Date: November 09, 2017 09:04AM
Thanks for the kind words, everyone.
No one but your father can say how he defines love.
What you can do, is know the difference between truth and a lie by observing behavior.
"Do his words match his actions?"
My father was a very passionate guy, no matter what he was doing, an all or nothing sort. I also suspect that he was deeply depressed most of his life. He was the unquestionable authority figure. Slept like a log.
My mother seemed to get upset at very little, except displeasing my father. She displayed no gushing emotion, but never stopped working unti she dropped from exhaustion, and even then, was a very light sleeper.
They were born during the great depression, and both lost a parent at young ages. My dad's dad died when my dad was 12, in the 1940s. My mom's mom died when my mom was 16, also in the 1940s.
Then, both of them grew up during WWII.
Their levels of numbness toward their children were huge. They mostly ignored us, except when being abusively punished by dad. I think they had no idea what they were doing when they started having kids in their early 20s, and always regretted it. It was what they were supposed to do, so they did it. I think they also had very little respect for each other, but stayed married, because they were supposed to.
They would occassionaly make general statements about loving their family, but I think it was out of obligation. It was a part of the package of being a parent, something they said because it was expected of them.
Also, coming from the times and circumstances that they did, expressing emotion was a back-burner, mamby-pamby "weakling" thing. Don't whine. Buck up. Do your job. No excuses. Work, work, work. And never, ever, ...ever, cry.
They were born into numbness, and the events and circumstances of their lives never, ever released its grip on them. They had no wherewithal on which to draw, no emotional base or freedom from which to "explore their feelings."
I was born in the very early 1960s. Flower power, Vietnam, civil rights and moon shots*. Then, bra burning and free love. Hippies and hard rock, all asking how, demanding, that we "know ourselves."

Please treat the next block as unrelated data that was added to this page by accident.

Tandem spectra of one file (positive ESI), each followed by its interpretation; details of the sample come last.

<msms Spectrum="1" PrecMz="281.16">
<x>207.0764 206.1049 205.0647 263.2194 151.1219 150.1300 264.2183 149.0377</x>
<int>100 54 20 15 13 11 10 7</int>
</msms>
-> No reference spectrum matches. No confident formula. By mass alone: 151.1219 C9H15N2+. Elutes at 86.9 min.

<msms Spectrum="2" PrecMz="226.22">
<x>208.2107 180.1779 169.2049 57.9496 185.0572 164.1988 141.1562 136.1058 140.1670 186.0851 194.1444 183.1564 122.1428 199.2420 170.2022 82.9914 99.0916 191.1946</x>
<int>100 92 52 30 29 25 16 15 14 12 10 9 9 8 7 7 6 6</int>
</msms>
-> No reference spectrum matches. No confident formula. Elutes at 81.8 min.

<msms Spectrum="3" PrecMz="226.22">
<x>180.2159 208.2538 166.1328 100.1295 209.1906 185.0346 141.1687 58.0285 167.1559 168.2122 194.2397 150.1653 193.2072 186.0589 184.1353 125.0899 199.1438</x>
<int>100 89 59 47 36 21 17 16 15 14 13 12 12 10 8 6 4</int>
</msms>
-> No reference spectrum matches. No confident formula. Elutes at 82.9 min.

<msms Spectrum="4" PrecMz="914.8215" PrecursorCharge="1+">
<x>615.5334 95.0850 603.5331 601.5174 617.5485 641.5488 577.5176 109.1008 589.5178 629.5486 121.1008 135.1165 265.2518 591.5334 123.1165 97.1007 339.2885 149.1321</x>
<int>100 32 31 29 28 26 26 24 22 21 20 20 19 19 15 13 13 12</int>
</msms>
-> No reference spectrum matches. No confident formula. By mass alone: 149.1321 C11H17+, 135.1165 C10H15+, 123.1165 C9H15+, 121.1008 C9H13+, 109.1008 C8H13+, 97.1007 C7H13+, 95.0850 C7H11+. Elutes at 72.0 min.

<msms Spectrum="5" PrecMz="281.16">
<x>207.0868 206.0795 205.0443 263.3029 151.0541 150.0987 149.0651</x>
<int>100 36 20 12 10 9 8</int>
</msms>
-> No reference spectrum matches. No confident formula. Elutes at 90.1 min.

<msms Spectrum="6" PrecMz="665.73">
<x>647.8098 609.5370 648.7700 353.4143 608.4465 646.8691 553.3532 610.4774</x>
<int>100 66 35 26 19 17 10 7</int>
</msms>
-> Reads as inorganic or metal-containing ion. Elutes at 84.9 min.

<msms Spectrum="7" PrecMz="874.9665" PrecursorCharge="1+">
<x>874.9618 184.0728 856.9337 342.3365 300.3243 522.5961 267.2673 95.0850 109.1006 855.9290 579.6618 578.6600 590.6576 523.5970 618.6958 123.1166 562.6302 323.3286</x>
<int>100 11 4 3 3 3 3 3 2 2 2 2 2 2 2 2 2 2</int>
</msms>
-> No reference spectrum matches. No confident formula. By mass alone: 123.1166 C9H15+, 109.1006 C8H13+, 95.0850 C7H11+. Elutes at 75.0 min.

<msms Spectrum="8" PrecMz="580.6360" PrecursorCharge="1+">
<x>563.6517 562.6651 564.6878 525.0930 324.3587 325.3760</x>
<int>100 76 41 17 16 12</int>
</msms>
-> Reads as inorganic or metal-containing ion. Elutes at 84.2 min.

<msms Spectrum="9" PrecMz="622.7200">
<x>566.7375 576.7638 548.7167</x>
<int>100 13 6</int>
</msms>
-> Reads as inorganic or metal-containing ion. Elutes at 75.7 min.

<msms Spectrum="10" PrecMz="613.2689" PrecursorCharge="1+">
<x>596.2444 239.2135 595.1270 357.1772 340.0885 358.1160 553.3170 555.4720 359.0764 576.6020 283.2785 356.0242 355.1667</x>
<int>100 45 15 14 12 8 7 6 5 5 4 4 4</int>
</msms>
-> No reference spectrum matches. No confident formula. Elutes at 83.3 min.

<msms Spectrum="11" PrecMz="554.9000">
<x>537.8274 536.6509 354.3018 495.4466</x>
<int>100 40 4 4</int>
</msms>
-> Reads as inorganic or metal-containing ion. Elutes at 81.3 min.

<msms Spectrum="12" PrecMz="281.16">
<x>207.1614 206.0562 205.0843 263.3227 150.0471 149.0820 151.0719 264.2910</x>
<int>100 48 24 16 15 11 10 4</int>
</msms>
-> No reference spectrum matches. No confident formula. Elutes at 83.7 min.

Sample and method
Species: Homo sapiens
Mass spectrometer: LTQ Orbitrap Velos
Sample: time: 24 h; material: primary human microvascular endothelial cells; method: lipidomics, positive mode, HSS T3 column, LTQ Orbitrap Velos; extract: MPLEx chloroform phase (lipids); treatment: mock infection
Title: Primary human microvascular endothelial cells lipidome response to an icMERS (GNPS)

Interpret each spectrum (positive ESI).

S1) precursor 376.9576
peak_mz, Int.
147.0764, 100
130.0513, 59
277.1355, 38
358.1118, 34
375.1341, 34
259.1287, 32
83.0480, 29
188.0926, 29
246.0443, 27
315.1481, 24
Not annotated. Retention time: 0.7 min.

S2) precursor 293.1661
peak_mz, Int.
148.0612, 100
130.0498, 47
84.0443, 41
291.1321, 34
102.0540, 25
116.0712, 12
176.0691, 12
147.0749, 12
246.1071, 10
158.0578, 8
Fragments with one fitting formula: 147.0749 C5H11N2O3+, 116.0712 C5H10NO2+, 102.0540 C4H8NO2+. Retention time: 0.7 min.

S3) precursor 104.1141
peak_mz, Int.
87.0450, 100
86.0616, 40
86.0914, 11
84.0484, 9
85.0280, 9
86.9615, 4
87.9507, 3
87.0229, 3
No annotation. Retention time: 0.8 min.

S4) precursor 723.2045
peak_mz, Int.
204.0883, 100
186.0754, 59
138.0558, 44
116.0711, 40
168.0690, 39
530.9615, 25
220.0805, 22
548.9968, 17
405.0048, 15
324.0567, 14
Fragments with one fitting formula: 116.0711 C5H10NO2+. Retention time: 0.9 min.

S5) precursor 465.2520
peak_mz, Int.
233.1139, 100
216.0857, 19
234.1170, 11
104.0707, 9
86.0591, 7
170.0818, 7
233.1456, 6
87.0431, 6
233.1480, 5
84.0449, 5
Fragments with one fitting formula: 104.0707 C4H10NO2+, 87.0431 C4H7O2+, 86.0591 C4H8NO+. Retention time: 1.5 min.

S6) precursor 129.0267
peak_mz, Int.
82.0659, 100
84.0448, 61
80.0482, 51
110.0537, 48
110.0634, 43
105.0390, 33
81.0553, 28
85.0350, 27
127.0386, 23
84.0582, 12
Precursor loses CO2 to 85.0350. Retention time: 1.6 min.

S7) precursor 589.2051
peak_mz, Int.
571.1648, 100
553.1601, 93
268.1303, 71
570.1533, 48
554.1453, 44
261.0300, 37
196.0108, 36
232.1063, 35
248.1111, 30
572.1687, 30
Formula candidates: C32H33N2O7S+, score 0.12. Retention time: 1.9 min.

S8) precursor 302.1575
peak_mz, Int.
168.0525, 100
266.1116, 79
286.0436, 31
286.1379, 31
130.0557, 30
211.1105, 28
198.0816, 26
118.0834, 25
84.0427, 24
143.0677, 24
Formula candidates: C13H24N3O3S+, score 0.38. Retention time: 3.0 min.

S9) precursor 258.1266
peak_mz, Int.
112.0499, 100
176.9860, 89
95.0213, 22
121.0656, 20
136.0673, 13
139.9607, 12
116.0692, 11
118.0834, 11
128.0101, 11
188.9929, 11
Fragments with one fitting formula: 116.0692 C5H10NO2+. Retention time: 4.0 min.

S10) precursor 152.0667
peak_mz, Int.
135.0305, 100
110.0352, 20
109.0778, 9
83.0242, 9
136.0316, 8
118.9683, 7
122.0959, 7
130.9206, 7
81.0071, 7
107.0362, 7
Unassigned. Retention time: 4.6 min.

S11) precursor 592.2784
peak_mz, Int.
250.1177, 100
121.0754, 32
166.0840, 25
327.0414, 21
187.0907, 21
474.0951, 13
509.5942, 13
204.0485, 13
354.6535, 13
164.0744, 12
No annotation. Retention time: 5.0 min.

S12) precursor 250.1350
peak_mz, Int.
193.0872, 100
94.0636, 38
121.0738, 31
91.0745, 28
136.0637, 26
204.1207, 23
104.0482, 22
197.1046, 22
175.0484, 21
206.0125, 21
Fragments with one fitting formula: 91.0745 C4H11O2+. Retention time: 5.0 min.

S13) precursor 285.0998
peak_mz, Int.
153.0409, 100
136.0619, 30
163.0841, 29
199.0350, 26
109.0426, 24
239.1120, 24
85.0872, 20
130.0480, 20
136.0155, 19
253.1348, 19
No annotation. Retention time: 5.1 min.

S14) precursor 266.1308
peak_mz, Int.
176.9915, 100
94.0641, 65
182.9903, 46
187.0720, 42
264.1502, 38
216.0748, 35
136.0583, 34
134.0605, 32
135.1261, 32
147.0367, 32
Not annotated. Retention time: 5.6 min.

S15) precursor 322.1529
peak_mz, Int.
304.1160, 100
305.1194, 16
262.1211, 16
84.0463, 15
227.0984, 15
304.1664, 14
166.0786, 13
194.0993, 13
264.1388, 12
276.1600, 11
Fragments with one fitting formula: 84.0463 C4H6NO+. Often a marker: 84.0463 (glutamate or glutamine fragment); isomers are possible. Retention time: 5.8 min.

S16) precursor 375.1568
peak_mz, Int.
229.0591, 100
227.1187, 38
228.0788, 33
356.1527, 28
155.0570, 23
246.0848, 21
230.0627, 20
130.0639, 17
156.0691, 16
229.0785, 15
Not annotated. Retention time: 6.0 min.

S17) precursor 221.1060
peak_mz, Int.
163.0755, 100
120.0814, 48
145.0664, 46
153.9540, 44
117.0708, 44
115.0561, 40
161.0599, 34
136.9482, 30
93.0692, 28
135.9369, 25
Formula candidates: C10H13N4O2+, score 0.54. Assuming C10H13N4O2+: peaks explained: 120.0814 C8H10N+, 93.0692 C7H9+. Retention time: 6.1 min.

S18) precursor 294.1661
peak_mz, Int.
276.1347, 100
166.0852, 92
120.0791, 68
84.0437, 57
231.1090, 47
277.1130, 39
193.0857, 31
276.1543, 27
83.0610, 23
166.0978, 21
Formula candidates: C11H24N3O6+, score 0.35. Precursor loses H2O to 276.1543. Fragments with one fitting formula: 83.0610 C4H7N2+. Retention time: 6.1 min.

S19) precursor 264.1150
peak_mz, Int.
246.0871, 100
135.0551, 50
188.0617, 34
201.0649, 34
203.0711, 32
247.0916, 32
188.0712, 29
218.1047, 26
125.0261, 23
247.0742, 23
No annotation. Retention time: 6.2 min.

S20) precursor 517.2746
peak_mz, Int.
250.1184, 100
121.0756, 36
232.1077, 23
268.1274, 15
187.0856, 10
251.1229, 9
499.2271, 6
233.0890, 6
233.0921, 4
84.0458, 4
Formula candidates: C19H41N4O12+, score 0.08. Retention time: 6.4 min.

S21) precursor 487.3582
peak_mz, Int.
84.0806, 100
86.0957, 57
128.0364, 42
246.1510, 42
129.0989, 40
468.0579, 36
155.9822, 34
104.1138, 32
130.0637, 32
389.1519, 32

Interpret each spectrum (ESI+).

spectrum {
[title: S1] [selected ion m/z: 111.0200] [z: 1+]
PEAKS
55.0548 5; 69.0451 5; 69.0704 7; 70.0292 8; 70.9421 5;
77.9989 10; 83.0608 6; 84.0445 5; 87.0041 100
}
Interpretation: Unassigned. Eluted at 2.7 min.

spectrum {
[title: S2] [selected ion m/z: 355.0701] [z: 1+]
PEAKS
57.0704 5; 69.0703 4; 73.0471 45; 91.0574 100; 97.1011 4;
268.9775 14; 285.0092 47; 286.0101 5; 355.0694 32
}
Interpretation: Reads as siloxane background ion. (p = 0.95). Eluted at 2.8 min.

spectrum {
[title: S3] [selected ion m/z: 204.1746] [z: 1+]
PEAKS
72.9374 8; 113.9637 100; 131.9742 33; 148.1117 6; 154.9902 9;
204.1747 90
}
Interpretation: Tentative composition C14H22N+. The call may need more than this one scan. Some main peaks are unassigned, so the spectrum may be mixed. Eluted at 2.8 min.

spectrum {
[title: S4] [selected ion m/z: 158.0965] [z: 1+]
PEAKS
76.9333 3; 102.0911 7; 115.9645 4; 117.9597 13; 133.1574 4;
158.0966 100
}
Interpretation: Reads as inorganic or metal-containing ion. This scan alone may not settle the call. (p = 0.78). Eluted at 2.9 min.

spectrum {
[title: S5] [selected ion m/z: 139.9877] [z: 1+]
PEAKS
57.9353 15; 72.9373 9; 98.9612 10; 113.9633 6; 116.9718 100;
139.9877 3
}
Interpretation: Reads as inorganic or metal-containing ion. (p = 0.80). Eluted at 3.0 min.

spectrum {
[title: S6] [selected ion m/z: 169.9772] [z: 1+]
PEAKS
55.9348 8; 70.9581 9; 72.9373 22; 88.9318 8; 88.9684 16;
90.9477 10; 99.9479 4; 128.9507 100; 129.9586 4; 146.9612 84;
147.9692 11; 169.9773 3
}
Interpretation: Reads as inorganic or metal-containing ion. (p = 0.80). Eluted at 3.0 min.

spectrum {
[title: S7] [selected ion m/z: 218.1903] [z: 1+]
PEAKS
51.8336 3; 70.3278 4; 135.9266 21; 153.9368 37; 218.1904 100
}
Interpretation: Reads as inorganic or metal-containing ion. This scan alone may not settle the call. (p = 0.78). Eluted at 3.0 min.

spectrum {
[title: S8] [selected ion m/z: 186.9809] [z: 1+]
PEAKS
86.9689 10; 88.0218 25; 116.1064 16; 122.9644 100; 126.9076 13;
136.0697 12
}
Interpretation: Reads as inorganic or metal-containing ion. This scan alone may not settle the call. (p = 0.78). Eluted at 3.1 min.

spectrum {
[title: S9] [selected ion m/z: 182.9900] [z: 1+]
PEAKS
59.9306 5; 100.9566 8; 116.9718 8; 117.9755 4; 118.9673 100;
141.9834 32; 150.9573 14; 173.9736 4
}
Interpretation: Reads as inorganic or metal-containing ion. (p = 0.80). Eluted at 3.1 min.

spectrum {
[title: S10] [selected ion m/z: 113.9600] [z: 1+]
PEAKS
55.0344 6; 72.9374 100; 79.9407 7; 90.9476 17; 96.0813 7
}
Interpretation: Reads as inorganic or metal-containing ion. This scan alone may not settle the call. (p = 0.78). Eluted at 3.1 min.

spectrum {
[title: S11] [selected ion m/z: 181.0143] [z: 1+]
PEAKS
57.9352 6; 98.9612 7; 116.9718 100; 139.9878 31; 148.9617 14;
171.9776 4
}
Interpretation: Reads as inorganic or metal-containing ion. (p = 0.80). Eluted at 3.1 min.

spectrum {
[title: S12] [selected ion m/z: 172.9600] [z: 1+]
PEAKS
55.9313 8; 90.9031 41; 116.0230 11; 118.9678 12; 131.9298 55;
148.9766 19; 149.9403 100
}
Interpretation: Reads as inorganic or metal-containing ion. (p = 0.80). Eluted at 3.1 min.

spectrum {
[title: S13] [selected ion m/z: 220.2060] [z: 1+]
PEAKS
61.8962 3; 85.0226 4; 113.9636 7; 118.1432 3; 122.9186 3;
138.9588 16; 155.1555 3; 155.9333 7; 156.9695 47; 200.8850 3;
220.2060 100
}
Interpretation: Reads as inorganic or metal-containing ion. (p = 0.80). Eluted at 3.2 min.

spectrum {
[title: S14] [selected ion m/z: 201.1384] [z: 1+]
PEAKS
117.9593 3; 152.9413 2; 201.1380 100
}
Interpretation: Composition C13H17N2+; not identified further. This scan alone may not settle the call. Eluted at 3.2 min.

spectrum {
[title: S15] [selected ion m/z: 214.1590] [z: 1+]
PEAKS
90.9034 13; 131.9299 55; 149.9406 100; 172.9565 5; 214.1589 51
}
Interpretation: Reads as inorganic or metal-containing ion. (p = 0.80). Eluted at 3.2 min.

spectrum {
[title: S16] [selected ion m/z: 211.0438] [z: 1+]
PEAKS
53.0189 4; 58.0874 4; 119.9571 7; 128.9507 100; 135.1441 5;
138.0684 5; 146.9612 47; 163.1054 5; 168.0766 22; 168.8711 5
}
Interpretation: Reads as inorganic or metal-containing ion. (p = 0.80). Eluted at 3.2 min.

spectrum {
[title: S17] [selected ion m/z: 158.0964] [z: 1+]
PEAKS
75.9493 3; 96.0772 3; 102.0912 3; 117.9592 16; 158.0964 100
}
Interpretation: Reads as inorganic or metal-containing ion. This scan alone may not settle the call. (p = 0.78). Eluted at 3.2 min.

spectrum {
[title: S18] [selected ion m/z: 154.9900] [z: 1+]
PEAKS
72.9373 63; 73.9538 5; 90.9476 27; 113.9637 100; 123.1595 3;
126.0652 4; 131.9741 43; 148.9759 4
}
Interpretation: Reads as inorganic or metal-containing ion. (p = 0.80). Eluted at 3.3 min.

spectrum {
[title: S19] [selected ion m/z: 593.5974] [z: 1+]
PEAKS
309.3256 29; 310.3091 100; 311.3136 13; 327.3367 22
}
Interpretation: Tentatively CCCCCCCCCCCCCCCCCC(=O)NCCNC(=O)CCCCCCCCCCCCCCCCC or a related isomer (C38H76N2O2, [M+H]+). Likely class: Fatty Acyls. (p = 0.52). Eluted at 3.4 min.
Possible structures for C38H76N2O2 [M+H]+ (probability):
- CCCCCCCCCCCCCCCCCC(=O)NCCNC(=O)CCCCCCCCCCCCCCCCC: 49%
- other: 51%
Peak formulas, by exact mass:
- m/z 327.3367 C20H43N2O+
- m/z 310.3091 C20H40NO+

Different worlds. I was an alien thing to my parents.
Was it fair to demand that they express their love for me, on my terms?
Was abuse the only way they knew how to get what they wanted?
Did their hard work and ignorance of their children create my freedom to live and love more freely, than lack of freedom had given them?
The point of this is that they could only communicate from within their own binds. Whenever they spoke of love, it did not match my idea of it, nor their behavior. Maybe they loved me, in that capacity and from the binds which defined their lives, but it never felt like love to me. Their binds crippled their capacity to love, and that was my reality.
They would each say, "Of course we loved you!"
I would say, "You never showed it."
Each of us is "right," and each of us is "wrong.." There are no absolutes; statements of love are relative to the speaker, not the listener. Only the speaker can "know" what he or she means by "love." It is not for anyone else to define for the speaker; each speaker has the right and responsibility to define it for him or herself.
Does your dad love you, badass? Only he can say what he means by it, and it is up to you to accept or reject that (those) definition(s).
My parents were not the same people in the 90s that they had been in the 60s, nor was I. They had "softened," and I was beginning to "harden." Things can change, and so can people.
Like a liquid or gas, we fill the shapes of our containers, each of us, in our own skins.
That's plenty enough for me.
moon shots - I don't know if today, that's some type of alcoholic drink or slang for a sexual activity, but here, it refers to the space missle program of the 60s.